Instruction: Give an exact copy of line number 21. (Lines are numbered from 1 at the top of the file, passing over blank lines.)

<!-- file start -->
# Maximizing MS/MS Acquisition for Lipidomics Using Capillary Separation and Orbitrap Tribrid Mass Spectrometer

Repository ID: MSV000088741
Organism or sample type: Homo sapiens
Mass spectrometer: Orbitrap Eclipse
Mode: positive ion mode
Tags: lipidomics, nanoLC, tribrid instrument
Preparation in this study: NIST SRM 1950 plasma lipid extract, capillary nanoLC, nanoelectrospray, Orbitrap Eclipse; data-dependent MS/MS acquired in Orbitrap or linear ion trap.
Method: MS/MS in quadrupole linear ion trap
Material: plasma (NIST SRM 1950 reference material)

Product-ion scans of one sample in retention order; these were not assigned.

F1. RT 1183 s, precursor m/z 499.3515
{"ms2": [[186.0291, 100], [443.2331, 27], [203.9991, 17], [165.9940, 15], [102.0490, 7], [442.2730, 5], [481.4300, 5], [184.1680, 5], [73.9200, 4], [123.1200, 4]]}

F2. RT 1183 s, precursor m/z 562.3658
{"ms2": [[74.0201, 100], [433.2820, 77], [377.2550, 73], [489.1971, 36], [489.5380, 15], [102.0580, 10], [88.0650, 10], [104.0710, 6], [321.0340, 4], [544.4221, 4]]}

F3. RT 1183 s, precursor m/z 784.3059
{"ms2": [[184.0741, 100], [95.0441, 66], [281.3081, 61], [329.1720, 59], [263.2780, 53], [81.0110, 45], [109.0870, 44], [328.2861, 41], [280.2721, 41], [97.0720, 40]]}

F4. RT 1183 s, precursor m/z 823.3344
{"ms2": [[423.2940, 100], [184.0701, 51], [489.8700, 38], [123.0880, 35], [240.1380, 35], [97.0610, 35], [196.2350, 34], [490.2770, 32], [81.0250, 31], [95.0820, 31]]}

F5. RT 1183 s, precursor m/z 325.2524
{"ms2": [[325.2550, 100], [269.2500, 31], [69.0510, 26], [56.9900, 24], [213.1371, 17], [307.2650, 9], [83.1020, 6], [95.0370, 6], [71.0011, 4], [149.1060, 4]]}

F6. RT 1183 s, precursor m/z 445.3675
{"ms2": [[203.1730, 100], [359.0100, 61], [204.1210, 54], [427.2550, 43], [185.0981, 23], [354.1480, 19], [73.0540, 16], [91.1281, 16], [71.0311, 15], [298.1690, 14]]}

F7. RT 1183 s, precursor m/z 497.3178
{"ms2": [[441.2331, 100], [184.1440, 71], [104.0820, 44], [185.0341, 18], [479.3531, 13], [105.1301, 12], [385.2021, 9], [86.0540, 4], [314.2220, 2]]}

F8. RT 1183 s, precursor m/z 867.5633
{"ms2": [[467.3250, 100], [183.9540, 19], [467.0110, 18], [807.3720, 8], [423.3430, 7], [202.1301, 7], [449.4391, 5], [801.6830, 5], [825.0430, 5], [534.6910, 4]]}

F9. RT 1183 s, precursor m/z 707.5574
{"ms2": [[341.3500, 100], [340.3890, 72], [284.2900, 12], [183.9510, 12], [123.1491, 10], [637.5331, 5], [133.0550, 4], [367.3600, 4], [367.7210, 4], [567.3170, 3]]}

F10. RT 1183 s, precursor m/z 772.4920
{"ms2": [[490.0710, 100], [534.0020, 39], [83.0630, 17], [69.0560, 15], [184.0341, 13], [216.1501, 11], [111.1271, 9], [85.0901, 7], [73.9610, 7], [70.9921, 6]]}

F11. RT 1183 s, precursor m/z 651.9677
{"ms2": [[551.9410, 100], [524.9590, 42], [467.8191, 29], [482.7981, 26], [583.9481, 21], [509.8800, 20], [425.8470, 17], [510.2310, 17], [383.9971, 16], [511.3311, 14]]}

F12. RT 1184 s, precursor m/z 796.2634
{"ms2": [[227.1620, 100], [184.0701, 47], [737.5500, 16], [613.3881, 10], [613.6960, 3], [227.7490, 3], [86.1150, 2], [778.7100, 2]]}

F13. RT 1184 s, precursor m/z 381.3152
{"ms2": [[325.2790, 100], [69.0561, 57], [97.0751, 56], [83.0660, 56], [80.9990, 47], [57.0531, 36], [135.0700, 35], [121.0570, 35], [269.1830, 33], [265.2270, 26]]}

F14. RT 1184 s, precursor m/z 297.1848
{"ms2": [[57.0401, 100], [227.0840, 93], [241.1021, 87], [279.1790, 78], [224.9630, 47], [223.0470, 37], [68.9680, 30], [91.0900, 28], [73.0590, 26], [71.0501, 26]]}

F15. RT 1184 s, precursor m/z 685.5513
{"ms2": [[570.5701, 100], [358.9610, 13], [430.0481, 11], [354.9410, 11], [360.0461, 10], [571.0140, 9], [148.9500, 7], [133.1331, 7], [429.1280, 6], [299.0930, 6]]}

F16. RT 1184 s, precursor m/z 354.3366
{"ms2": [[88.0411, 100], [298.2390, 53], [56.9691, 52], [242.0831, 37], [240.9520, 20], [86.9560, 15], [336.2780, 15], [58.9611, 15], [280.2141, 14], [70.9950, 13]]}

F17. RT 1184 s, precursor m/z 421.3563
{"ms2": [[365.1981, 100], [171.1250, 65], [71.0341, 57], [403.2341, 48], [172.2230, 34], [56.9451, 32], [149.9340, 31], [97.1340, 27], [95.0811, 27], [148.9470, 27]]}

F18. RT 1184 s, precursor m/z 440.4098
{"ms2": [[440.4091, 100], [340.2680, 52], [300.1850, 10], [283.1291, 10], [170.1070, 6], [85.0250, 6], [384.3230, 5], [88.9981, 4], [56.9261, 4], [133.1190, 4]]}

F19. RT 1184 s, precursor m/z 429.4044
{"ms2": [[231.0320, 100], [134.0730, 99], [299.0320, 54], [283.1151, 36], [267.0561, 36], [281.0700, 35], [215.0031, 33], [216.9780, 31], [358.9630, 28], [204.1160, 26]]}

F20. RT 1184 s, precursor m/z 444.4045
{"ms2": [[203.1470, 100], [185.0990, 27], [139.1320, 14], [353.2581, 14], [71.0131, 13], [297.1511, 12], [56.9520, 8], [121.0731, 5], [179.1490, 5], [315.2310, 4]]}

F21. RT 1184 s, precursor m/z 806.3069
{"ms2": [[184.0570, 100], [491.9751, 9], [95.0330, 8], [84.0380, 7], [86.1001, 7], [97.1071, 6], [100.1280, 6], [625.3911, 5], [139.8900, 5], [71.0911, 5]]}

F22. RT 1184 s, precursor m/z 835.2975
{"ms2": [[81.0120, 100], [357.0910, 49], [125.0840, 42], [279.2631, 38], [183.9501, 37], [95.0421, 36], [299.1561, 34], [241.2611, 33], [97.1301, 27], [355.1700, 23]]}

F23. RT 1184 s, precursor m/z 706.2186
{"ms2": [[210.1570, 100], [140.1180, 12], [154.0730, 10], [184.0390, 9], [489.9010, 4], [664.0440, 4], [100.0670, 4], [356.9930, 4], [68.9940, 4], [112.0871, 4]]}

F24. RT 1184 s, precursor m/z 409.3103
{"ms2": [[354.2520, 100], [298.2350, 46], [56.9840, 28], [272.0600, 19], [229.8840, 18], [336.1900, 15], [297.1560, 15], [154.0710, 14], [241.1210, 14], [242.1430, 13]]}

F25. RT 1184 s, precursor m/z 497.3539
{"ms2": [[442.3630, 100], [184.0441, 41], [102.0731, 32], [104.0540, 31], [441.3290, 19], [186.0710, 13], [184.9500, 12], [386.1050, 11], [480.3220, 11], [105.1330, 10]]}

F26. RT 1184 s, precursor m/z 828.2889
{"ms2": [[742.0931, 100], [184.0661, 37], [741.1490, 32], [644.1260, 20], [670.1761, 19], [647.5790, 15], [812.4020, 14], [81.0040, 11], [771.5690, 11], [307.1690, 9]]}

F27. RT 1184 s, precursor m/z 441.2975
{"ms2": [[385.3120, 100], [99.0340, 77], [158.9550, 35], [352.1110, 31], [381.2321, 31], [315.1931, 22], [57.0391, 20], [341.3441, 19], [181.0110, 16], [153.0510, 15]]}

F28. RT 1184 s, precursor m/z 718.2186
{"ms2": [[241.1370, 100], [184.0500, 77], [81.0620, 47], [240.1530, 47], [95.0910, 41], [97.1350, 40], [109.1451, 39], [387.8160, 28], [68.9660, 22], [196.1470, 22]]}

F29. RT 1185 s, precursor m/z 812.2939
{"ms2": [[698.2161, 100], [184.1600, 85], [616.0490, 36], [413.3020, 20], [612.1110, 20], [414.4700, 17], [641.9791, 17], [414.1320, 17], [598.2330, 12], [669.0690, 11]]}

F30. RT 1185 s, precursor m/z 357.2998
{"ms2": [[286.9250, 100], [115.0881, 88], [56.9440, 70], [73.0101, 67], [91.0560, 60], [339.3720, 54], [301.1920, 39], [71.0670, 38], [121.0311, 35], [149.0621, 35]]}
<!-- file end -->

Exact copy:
F6. RT 1183 s, precursor m/z 445.3675